A bad water pump could cause overheating, leaks, unusual “whining” noise coming from the engine bay. These are some of the commonest bad car water pump symptoms that you need to know.
When you start seeing any of these signs, you need to get the water pump fixed as soon as possible. Apparently, the engine heats up when driving, and if there’s no means to cool it down a bit, it would overheat and consequently break down.
A water pump is added as one of the core components that make up the engine bay because it helps to reserve water, which helps to keep the engine cool and prevent overheating.
We will be discussing the various signs of a bad car water pump in this article but first, let’s talk about what causes a water pump to go bad!
What Causes a Water Pump To Go Bad?
The truth is that there are quite a lot of factors that affect water pumps, and cause them to go bad (crack) or fail completely; thus, triggering the signs/symptoms explained above. So, here are the common factors that cause a water pump to go bad.
1. Loose Pulley
The water pump is connected with a pulley, which connects with other components in the engine bay. If this pulley/belt loosens up, it would cause the pump’s impeller to be imbalanced, which can cause total failure of the water pump.
Also, a loose pulley would put more stress on the pulley’s bearing, which would cause the bearings to wear out. If this happens, the water pump would perform inefficiently and is likely to completely fail if the issue is not fixed early enough.
Age affects water pump too! Water pumps are built to be as strong as possible; however, after several miles – typically after 100,000 miles – they start wearing out.
So, if you’re over 100k miles on your car, it’s important to check on the water pump to ensure it’s still as good as expected; if you could find any crack, get it fixed or replaced.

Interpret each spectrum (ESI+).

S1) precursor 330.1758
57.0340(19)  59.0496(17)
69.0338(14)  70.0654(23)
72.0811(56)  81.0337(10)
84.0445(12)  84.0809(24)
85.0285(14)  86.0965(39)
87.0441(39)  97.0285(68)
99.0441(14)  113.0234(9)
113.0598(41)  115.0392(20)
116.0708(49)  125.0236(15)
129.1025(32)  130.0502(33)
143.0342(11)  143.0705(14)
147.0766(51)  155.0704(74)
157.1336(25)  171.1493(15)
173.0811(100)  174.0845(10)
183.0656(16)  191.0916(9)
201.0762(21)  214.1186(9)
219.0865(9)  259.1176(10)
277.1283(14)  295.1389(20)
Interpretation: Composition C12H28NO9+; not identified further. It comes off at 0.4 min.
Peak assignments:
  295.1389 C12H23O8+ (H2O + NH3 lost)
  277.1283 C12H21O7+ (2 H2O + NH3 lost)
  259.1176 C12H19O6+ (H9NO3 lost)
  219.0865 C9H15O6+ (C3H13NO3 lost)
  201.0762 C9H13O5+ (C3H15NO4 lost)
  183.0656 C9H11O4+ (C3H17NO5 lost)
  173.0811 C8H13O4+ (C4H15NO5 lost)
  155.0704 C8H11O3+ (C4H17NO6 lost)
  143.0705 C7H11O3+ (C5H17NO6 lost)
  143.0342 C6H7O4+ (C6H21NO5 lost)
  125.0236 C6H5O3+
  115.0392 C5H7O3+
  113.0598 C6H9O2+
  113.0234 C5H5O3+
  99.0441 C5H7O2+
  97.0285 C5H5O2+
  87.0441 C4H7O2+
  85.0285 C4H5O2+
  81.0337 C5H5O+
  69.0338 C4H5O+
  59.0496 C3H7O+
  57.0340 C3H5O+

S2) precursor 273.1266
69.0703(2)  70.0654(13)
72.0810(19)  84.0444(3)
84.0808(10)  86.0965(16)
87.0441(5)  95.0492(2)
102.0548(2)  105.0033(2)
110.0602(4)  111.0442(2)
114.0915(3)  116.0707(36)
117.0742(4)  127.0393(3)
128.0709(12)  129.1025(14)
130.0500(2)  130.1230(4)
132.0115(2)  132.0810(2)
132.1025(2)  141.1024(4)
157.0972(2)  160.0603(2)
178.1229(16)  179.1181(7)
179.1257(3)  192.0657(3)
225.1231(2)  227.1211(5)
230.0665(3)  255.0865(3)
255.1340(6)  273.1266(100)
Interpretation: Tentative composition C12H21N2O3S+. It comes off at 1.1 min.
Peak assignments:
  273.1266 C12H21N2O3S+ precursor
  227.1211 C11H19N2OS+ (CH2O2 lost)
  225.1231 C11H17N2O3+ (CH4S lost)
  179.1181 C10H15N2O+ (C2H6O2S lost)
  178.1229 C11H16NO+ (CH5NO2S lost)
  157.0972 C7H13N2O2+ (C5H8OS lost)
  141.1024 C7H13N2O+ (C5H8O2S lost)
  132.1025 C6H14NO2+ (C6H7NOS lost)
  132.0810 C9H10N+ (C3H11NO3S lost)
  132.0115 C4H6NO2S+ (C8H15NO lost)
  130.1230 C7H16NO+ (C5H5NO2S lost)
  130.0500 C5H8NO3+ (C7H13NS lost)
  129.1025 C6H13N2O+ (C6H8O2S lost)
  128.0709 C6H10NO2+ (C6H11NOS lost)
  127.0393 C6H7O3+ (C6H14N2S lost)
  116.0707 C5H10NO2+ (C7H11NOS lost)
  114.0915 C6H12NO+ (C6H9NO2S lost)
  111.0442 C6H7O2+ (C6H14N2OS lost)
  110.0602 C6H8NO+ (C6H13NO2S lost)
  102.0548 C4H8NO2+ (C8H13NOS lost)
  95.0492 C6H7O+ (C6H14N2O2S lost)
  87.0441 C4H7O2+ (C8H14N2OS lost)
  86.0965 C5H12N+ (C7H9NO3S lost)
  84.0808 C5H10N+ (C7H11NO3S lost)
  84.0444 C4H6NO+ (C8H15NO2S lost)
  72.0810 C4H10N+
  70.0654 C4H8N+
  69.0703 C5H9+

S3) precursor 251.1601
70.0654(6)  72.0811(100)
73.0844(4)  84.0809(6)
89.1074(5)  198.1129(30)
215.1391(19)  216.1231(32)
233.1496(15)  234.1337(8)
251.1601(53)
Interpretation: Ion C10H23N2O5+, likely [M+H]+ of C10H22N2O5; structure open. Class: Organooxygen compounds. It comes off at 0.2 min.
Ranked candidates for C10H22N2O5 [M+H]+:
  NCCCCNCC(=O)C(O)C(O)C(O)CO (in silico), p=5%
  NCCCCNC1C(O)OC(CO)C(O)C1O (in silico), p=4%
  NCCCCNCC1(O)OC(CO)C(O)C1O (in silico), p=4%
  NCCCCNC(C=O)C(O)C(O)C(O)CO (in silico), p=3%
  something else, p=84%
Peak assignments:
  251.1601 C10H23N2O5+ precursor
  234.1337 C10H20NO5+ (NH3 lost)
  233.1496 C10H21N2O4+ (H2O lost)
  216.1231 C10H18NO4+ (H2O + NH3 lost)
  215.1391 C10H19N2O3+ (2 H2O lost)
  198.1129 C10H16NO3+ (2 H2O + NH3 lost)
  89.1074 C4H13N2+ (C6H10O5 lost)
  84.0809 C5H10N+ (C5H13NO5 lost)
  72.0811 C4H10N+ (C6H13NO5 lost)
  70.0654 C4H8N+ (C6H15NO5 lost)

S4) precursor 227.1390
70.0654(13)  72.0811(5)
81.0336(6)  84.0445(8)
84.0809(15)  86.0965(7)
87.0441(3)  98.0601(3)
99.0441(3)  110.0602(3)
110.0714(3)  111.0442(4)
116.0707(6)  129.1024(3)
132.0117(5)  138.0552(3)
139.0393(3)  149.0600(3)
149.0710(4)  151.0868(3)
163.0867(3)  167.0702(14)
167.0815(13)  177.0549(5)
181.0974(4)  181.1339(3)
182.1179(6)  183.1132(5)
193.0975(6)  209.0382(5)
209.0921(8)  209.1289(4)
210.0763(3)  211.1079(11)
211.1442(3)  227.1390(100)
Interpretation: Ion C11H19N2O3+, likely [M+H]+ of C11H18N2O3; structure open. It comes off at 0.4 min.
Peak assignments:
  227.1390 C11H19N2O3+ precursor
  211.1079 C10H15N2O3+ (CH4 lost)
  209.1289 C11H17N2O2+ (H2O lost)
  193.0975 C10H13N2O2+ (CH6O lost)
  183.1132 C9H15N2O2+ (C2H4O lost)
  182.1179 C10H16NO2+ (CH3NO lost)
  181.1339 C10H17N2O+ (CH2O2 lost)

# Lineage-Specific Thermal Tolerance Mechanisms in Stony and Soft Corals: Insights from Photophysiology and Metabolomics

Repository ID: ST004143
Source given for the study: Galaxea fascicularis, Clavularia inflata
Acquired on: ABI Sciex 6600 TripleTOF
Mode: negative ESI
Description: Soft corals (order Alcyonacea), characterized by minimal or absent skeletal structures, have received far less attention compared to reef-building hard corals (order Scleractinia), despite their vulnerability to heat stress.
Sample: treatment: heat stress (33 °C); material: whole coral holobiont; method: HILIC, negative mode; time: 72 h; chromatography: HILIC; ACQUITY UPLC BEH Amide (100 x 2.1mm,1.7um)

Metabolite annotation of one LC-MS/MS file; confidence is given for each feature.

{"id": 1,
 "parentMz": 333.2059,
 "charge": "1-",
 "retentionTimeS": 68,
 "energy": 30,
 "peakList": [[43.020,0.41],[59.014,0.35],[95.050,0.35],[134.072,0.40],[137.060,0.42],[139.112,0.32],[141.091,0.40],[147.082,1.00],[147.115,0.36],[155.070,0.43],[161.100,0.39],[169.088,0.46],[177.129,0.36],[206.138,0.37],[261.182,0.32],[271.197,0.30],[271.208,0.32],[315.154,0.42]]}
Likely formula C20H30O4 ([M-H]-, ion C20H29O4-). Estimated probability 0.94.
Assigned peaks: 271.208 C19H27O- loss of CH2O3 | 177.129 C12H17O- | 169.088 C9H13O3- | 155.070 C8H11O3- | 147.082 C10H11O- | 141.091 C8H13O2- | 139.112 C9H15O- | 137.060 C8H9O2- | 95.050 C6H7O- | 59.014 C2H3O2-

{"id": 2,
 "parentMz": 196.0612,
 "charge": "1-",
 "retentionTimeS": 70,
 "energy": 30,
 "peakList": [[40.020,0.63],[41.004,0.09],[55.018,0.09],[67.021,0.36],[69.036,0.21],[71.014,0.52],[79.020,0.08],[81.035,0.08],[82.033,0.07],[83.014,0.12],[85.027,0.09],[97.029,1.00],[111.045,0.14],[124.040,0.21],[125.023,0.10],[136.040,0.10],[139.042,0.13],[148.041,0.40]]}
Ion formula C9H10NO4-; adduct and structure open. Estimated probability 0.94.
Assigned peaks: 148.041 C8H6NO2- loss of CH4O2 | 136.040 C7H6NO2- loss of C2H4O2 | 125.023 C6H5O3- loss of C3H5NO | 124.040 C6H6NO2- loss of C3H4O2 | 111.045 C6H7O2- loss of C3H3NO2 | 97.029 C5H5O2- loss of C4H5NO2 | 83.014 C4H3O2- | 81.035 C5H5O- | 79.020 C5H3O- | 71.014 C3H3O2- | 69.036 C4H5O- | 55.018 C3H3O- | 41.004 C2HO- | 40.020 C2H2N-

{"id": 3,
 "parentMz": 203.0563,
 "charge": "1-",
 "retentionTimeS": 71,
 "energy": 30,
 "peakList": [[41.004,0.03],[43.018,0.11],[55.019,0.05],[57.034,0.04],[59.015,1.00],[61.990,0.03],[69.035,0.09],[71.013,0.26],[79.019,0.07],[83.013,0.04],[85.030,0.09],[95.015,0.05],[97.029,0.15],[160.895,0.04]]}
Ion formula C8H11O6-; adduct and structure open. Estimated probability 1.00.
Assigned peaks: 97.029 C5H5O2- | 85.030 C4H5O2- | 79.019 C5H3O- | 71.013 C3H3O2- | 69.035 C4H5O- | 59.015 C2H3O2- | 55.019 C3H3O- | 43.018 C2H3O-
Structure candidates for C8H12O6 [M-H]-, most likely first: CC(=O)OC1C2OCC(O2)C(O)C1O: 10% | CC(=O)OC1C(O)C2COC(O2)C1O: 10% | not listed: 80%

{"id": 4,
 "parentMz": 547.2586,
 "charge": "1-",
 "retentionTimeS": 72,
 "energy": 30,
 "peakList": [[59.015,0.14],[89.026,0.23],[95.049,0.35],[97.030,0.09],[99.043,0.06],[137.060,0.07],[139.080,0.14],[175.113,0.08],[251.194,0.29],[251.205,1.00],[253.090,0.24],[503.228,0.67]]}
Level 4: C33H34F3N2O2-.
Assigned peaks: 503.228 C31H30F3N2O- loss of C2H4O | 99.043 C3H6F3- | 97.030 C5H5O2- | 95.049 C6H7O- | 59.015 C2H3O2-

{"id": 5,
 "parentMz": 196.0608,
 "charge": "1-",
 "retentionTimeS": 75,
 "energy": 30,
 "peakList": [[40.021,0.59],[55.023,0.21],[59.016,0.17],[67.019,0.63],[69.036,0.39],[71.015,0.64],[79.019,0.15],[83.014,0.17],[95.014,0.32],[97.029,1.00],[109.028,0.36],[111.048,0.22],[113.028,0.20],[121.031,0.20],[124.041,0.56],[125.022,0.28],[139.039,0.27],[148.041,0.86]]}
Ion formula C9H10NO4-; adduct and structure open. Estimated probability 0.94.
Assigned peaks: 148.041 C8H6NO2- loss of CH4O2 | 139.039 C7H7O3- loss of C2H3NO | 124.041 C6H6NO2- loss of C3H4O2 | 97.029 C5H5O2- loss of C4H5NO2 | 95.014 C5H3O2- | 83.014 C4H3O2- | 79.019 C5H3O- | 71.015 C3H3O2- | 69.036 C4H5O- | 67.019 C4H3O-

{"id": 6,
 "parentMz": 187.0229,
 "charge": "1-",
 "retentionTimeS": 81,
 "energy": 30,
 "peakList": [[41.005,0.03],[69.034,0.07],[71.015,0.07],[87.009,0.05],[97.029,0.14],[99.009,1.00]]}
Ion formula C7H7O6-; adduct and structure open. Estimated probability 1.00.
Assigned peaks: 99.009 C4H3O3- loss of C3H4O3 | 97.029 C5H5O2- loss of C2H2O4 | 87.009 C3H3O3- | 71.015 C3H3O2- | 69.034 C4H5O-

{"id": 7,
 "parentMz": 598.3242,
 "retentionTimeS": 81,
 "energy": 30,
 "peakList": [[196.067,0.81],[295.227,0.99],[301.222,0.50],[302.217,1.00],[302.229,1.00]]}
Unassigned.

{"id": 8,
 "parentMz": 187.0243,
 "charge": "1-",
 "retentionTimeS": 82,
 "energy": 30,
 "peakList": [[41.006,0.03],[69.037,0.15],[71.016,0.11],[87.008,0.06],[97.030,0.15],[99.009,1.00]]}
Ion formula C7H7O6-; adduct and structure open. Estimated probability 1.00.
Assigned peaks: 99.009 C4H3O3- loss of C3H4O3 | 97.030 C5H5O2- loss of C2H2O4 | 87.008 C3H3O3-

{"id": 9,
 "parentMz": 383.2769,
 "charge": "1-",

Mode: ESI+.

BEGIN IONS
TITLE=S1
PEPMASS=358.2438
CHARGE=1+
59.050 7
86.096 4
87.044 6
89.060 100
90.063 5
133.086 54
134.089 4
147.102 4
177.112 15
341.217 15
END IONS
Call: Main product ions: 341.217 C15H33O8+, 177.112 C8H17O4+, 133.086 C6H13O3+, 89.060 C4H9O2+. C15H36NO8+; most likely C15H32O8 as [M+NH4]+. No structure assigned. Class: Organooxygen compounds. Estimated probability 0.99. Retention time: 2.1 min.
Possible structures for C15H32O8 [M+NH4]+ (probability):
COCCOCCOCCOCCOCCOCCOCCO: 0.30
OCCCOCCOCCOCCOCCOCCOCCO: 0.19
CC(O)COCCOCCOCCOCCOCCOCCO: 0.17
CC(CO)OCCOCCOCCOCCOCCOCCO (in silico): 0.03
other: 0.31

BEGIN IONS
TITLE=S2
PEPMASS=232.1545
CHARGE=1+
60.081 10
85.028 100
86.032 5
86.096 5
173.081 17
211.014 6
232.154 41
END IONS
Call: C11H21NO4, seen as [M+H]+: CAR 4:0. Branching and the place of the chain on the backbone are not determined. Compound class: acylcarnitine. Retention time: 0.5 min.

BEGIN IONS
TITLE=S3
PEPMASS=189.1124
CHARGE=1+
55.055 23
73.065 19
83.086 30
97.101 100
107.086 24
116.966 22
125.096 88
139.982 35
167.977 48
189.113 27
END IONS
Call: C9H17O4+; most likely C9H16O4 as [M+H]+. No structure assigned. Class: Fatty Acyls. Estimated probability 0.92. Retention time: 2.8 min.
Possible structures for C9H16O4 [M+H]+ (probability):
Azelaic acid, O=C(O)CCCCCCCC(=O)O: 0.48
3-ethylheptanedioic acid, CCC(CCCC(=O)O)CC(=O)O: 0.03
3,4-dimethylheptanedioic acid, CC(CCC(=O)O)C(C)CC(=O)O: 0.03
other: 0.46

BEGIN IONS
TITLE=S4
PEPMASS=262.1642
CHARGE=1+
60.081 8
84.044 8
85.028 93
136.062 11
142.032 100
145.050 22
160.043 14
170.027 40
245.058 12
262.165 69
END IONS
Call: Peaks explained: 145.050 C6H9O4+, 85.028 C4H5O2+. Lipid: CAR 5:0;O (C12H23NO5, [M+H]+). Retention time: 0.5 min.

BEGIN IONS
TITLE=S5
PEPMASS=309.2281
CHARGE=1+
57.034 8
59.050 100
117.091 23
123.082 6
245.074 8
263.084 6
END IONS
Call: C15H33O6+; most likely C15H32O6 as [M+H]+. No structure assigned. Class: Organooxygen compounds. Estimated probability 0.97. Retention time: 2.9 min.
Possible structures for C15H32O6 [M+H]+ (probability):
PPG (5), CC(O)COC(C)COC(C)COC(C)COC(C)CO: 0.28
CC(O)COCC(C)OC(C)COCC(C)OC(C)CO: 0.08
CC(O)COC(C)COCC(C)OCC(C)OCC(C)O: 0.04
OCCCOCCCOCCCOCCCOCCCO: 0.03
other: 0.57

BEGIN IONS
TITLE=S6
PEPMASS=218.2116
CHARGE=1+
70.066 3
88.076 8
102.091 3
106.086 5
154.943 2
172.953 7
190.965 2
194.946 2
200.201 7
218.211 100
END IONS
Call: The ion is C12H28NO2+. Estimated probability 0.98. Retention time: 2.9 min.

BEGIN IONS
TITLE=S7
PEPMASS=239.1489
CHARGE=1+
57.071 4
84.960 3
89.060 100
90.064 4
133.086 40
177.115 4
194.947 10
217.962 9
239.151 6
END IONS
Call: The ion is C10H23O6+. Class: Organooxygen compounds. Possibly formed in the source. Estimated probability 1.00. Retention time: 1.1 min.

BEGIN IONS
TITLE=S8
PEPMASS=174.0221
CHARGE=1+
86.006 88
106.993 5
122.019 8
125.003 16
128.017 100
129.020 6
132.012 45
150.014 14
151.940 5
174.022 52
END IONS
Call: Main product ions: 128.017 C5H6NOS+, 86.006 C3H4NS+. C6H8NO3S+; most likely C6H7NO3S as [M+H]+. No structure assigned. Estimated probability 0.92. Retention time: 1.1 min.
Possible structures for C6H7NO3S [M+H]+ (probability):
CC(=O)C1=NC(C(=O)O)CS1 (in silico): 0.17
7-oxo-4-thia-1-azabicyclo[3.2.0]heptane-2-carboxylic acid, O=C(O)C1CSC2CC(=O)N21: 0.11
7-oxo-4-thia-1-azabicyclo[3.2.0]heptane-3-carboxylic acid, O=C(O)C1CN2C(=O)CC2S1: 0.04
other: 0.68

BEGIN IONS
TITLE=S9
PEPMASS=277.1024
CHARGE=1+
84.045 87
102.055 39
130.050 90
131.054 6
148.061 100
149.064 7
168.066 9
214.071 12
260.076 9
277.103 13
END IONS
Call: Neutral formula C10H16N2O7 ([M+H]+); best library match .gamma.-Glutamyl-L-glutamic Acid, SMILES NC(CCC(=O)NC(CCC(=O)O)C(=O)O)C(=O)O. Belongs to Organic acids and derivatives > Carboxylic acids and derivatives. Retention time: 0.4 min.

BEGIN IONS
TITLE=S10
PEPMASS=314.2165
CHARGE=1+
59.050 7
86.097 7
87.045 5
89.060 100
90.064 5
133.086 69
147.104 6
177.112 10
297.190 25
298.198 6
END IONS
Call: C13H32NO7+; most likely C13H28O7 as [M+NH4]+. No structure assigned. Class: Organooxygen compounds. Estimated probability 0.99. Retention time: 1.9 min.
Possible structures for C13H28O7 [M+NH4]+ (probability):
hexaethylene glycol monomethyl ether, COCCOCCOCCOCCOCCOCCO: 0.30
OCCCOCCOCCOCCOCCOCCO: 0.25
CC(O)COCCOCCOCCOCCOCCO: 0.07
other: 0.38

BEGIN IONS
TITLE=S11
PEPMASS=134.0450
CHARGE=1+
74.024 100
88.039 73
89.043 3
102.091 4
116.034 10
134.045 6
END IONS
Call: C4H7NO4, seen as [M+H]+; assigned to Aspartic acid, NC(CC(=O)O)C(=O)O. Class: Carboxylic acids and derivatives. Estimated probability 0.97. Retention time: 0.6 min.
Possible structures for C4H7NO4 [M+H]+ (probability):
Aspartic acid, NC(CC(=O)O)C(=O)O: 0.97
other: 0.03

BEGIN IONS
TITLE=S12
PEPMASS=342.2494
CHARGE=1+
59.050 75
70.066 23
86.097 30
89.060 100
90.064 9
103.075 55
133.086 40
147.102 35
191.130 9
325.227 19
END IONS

3. Buildup or Corrosion Inside the System
When the inside of the water pump is corroded, it’d cause the pump to function inefficiently and fail over time.
Sometimes, buildup inside the water pump is caused by an imbalanced shaft. If the water-pump shaft goes bad, its inefficiency can lead to buildups inside the pump itself.
4. Worn Out Tensioners, Bearings, or Seals
After several miles, most components in your car would start to wear out. This is why you need to go for maintenance and checkups at intervals to repair or replace components that are already wearing out.
If the bearings, seals, or belt tensioners around the water pump wear out, that could cause the pump to go bad.
Bad Car Water Pump Symptoms
While water pumps are built strong to last very long, they’re not totally indestructible and could break down just like other components on your car. When the water pump starts failing, these are the symptoms are most likely going to face.
This is the commonest indication that you’ve got a bad water pump that needs a fix or replacement. Once the water pump sustains a crack – probably due to hard impact or wears – the coolant liquid would start leaking away, and into other parts in the engine bay.